The National Healthcare Quality and Disparities Report assesses the performance of our healthcare system and identifies areas of strengths and weaknesses, as well as disparities, for access to healthcare and quality of healthcare. Quality is described in terms of six priorities: patient safety, person-centered care, care coordination, effective treatment, healthy living, and care affordability. The report is based on more than 250 measures of quality and disparities covering a broad array of healthcare services and settings. (Author introduction)

     

  • Individual Author: Lam, Onyi; Broderick, Brian; Toor, Skye
    Reference Type: Report
    Year: 2018

    Rural Americans are more likely than people in urban and suburban areas to say access to good doctors and hospitals is a major problem in their community. Nearly a quarter (23%) of Americans in rural areas say this, compared with 18% of urbanites and 9% of suburbanites, according to a Pew Research Center survey conducted earlier this year. (Edited author introduction)

    Rural Americans are more likely than people in urban and suburban areas to say access to good doctors and hospitals is a major problem in their community. Nearly a quarter (23%) of Americans in rural areas say this, compared with 18% of urbanites and 9% of suburbanites, according to a Pew Research Center survey conducted earlier this year. (Edited author introduction)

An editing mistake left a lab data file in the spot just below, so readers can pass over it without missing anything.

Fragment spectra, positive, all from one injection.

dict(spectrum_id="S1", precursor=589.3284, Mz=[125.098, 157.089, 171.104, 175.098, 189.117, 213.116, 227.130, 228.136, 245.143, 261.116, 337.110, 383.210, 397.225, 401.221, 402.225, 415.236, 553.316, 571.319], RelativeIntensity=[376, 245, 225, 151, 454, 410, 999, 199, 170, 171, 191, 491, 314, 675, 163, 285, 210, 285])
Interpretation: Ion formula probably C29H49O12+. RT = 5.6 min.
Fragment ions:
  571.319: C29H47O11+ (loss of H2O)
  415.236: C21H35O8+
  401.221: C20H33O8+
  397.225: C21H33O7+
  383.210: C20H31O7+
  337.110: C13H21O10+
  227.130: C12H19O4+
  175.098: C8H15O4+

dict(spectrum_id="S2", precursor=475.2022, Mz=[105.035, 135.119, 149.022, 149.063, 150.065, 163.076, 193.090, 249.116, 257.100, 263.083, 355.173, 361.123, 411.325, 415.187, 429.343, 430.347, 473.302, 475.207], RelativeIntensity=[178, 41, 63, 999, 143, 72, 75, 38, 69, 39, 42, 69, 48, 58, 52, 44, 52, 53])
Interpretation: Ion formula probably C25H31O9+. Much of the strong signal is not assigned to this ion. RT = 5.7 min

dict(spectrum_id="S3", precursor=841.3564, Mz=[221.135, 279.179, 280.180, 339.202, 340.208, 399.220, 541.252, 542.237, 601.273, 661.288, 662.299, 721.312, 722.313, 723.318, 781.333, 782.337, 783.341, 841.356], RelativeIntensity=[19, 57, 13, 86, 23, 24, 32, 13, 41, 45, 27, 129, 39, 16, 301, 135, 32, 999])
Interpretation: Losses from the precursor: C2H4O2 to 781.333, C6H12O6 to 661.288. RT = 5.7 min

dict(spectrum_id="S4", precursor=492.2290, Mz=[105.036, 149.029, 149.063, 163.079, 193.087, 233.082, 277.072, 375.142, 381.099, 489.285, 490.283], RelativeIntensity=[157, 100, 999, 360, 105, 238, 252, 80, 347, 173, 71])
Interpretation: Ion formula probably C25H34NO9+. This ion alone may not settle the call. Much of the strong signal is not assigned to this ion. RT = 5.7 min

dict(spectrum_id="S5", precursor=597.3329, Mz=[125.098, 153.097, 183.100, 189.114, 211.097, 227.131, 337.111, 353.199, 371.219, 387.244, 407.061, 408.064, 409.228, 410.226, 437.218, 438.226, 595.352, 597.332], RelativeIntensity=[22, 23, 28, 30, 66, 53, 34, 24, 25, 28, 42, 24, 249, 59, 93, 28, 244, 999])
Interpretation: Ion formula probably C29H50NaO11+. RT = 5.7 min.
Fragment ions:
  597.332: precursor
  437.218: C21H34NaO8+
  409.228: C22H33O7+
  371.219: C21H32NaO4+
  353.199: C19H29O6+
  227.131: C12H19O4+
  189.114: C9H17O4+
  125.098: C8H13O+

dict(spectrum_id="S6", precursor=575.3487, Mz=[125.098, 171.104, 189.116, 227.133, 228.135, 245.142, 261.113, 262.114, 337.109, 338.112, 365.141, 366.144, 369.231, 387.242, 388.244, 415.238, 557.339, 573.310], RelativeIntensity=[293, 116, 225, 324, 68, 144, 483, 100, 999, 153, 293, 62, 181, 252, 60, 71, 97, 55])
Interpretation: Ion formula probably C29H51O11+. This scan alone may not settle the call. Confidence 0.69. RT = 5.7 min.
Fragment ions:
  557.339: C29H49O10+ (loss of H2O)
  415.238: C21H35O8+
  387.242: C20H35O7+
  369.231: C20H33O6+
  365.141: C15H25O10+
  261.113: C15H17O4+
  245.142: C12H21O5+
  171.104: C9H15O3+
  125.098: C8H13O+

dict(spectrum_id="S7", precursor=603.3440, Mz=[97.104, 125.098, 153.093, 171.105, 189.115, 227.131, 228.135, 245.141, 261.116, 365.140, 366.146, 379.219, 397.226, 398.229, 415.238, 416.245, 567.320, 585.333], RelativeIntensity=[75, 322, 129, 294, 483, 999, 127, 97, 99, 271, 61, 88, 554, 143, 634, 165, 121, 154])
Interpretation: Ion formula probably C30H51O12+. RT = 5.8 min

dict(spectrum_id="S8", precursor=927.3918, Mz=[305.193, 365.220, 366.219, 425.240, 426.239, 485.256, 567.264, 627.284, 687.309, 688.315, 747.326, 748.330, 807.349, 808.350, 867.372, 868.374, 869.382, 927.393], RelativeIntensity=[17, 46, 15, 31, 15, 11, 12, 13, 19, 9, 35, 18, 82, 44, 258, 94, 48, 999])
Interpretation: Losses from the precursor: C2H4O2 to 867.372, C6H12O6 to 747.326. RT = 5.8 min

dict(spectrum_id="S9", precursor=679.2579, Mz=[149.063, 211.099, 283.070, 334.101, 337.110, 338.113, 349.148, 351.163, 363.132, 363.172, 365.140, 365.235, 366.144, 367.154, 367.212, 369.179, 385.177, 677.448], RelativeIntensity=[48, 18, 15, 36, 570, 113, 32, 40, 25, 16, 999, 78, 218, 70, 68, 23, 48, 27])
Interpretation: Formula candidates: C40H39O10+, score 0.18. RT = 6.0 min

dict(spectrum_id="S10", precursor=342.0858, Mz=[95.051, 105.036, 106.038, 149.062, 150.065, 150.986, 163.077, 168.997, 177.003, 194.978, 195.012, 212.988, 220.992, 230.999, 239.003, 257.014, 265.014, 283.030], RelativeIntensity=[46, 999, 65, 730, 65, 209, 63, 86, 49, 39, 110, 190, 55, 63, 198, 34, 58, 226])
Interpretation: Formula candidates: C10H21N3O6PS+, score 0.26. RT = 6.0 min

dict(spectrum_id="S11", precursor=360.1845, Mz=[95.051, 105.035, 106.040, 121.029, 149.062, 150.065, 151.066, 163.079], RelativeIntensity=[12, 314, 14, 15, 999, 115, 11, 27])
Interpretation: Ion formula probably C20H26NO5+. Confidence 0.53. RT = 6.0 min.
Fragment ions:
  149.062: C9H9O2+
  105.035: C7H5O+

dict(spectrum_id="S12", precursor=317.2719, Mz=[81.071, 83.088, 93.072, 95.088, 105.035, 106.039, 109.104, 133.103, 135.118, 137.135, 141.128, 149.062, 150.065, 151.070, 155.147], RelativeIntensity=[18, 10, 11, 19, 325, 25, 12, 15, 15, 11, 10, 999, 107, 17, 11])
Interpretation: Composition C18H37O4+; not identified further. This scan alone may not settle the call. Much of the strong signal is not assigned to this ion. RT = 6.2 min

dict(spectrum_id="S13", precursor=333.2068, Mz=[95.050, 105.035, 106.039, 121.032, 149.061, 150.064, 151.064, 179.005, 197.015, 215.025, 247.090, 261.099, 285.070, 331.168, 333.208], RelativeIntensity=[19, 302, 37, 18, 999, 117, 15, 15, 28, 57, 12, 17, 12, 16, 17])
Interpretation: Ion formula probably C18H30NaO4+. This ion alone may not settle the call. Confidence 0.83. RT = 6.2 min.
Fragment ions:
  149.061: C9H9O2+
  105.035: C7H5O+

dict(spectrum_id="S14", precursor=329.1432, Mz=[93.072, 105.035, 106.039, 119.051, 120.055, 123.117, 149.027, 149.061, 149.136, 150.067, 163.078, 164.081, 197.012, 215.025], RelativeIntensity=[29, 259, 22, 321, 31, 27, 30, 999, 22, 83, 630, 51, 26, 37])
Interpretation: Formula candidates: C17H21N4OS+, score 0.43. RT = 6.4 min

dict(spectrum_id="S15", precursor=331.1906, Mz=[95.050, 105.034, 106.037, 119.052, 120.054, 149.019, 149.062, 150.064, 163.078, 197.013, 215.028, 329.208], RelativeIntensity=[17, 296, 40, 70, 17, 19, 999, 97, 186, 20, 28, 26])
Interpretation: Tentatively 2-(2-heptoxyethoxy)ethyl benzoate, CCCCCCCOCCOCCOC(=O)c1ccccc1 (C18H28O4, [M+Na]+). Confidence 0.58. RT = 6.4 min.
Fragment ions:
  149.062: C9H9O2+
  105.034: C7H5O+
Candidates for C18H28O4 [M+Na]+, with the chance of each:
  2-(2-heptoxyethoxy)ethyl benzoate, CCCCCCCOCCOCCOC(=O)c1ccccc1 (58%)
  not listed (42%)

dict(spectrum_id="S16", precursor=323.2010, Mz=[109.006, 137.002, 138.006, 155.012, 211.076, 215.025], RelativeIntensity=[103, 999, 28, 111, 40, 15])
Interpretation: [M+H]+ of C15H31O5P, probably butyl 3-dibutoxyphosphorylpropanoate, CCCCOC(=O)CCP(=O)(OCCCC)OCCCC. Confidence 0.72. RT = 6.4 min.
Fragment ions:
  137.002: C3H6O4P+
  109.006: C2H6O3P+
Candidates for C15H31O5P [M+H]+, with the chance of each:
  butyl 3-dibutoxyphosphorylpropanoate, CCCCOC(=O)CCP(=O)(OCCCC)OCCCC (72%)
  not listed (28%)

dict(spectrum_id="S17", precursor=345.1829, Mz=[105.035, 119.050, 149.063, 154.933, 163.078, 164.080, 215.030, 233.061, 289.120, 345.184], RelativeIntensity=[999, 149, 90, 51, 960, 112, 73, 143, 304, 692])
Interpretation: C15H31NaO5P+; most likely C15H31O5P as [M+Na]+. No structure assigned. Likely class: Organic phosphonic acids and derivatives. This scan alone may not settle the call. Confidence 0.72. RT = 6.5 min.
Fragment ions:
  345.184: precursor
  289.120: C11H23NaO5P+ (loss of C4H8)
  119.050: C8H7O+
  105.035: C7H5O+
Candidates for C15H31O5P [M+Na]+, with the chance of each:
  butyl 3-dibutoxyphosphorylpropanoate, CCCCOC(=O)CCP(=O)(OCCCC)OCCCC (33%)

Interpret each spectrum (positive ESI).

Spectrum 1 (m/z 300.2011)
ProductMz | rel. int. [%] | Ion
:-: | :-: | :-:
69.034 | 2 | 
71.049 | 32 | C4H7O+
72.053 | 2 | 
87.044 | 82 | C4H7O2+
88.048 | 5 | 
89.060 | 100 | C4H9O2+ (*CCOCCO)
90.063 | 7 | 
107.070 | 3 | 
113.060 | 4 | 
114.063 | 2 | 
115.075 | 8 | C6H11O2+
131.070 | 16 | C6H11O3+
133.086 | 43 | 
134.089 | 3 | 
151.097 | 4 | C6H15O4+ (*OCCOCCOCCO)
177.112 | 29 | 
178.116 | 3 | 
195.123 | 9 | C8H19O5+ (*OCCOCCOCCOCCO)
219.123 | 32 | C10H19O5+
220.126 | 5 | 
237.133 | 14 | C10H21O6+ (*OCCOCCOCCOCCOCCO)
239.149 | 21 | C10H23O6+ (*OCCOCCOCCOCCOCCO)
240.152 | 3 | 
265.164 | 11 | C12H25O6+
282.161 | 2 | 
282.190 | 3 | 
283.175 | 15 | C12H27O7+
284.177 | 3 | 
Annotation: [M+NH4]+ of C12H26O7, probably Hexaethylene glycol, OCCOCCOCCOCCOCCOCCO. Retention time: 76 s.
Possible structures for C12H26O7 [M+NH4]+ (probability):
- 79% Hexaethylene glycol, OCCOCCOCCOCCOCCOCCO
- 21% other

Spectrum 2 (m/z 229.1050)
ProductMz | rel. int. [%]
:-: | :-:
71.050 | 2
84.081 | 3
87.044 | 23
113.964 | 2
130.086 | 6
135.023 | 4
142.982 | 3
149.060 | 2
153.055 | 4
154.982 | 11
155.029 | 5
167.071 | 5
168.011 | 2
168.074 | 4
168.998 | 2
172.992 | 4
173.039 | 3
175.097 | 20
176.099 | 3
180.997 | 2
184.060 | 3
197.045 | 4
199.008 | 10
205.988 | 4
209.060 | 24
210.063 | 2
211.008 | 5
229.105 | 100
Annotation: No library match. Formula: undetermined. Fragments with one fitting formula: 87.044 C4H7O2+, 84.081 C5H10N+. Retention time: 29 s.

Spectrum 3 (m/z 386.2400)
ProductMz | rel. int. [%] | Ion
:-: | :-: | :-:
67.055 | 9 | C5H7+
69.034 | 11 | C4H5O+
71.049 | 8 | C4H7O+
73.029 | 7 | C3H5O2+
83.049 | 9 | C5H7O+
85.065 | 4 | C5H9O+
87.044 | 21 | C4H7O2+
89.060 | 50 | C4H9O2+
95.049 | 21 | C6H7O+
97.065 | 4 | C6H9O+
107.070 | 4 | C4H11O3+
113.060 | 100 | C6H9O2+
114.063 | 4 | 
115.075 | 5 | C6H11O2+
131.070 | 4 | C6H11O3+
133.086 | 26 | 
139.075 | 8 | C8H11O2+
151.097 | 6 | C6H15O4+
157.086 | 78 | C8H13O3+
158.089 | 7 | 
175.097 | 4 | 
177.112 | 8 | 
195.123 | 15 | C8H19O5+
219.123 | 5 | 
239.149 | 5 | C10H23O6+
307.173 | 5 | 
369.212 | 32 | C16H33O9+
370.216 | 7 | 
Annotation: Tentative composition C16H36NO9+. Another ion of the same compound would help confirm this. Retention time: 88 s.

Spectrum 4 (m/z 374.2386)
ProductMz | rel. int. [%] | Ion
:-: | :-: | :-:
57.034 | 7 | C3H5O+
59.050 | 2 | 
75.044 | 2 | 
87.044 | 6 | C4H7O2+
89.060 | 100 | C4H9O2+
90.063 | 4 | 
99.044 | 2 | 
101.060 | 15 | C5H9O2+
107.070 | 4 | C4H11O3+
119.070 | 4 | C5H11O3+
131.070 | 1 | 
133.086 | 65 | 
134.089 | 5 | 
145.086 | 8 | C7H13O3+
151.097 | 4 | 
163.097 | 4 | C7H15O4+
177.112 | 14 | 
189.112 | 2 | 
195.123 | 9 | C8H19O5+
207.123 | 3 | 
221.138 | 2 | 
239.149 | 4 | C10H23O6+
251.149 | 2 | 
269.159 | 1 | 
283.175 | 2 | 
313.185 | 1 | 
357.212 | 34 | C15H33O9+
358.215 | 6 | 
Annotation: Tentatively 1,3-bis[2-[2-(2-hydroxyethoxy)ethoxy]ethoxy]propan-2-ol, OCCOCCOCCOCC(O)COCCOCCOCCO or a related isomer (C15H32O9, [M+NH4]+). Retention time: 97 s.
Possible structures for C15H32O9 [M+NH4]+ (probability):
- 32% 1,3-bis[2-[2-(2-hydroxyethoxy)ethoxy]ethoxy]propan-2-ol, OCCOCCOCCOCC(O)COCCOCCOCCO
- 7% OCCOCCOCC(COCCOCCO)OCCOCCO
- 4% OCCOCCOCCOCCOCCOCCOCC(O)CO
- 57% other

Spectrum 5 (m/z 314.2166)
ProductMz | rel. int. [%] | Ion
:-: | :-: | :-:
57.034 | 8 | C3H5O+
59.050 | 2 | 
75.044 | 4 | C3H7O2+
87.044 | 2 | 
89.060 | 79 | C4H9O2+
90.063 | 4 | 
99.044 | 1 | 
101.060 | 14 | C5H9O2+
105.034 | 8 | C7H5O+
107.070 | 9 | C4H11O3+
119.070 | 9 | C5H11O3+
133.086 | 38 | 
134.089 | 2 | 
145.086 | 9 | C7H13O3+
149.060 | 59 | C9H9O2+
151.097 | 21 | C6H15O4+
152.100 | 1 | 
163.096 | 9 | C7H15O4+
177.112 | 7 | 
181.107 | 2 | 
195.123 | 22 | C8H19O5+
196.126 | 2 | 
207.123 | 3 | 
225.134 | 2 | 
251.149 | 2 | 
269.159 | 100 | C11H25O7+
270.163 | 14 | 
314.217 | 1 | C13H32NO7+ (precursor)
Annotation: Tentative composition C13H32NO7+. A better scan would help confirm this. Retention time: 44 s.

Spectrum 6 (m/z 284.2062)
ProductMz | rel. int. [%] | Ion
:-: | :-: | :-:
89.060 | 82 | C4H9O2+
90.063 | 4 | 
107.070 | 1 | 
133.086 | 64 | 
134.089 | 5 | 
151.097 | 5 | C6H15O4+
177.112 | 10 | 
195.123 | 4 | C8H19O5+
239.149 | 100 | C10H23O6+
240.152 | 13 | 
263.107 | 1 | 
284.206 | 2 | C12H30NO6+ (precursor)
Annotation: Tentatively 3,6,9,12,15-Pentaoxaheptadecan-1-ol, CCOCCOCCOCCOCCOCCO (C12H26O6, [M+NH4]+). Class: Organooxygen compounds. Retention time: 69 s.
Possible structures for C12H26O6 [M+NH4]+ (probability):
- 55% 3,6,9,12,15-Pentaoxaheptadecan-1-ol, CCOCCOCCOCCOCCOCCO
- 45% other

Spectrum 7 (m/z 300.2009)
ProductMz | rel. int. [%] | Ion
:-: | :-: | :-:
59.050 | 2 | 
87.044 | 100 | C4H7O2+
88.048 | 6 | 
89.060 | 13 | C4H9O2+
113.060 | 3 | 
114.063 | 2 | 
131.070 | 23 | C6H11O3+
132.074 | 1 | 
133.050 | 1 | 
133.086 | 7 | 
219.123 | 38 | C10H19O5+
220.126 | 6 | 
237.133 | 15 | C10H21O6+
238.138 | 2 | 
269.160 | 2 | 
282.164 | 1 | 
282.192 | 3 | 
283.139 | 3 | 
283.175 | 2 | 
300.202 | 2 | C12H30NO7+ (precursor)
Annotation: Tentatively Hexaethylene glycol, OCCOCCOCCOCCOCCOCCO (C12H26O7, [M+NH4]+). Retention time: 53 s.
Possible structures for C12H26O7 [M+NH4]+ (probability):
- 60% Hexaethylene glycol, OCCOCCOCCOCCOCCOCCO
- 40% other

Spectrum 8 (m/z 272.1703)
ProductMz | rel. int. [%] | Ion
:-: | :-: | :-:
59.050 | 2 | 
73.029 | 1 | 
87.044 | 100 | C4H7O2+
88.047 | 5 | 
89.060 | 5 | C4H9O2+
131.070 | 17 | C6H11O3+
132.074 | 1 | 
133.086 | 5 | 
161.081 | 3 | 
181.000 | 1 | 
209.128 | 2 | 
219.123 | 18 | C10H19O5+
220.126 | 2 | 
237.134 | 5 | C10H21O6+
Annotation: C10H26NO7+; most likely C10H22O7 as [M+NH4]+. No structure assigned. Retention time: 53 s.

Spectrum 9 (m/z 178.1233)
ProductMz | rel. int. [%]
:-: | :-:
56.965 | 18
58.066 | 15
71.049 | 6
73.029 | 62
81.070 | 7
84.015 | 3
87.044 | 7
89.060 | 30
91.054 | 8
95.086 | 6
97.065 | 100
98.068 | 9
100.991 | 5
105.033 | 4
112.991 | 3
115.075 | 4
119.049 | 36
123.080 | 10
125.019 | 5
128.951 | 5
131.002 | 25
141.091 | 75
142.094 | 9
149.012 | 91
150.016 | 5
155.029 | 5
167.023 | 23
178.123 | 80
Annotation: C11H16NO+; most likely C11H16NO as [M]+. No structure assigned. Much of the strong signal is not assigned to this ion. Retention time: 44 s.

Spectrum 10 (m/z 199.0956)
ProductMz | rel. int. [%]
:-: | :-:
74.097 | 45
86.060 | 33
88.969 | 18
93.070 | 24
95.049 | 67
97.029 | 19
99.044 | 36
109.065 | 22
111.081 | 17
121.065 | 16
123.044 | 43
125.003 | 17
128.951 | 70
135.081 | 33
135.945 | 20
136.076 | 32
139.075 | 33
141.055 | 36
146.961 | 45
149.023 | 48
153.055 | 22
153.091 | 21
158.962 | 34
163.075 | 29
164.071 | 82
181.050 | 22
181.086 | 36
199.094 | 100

• Individual Author: Medicaid and CHIP Payment and Access Commission
    Reference Type: Report
    Year: 2018

    Using data combined from the 2013–2015 National Health Interview Surveys, this brief examines characteristics of individuals with Medicaid coverage—children and adults—in rural areas, as well as their access to care and use of services, comparing their experience to their privately insured and uninsured counterparts. We also compare access and use between Medicaid beneficiaries in urban and rural areas, and by disability. (Edited author introduction)

     

    Using data combined from the 2013–2015 National Health Interview Surveys, this brief examines characteristics of individuals with Medicaid coverage—children and adults—in rural areas, as well as their access to care and use of services, comparing their experience to their privately insured and uninsured counterparts. We also compare access and use between Medicaid beneficiaries in urban and rural areas, and by disability. (Edited author introduction)